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Contributor(s): Matthew Haughn

An outlier is a single data point that goes far outside the average value of a group of statistics. Outliers may be exceptions that stand outside individual samples of populations as well. In a more general context, an outlier is an individual that is markedly different from the norm in some respect.

Outliers are an important factor in statistics as they can have a considerable effect on overall results. In especially small sample sizes, a single outlier may dramatically affect averages and skew the study's final results.

An outlier can happen due to disinformation by a subject, errors in a subject's responses or in data entry. In some cases, it's clear that outliers should be removed as errors. In others, it may come down to standards or judgment calls where outliers are a natural deviation.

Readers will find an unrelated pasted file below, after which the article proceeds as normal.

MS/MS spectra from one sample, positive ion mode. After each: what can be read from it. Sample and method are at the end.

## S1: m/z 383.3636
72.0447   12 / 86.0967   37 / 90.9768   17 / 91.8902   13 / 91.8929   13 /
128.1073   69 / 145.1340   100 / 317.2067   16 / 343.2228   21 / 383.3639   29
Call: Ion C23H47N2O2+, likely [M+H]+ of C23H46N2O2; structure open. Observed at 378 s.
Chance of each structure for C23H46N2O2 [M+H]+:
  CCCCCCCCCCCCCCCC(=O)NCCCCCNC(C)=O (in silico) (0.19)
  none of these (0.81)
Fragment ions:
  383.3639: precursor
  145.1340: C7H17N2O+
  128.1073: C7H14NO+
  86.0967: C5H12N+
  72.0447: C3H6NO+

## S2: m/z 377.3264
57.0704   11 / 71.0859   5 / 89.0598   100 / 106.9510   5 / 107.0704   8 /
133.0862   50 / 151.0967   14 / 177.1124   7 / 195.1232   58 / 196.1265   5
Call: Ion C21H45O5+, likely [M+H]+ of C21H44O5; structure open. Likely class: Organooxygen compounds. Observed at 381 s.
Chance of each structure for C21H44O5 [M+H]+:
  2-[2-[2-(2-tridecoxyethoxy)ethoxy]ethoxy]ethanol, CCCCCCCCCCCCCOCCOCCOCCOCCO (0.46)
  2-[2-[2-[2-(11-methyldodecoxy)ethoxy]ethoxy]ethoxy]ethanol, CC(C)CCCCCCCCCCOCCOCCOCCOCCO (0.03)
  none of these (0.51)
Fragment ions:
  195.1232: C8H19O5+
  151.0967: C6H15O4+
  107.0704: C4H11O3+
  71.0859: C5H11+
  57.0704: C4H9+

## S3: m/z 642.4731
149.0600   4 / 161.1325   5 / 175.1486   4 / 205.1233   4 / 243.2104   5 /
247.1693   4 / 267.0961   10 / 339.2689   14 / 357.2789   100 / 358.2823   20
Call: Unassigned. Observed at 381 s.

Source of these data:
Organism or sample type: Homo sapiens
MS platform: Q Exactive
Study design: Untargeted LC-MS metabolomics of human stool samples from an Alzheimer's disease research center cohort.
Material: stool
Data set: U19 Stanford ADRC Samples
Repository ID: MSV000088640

Statisticians, who often attempt to mitigate the effect of outliers, have come up with ways to identify what makes an outlier. For example, in a scatter plot where data points are graphed, outliers are visually identifiable. In a box plot, outliers are found by using equations to find if they exceed defined norms.

Outliers can sometimes indicate errors or poor methods of sample gathering. They can also indicate an anomaly or something of interest to study since it's not always possible to determine if outliers are in error. Although the effects of outliers can skew results of statistics, it is rare that they are entirely removed from results without observations.

This was last updated in February 2018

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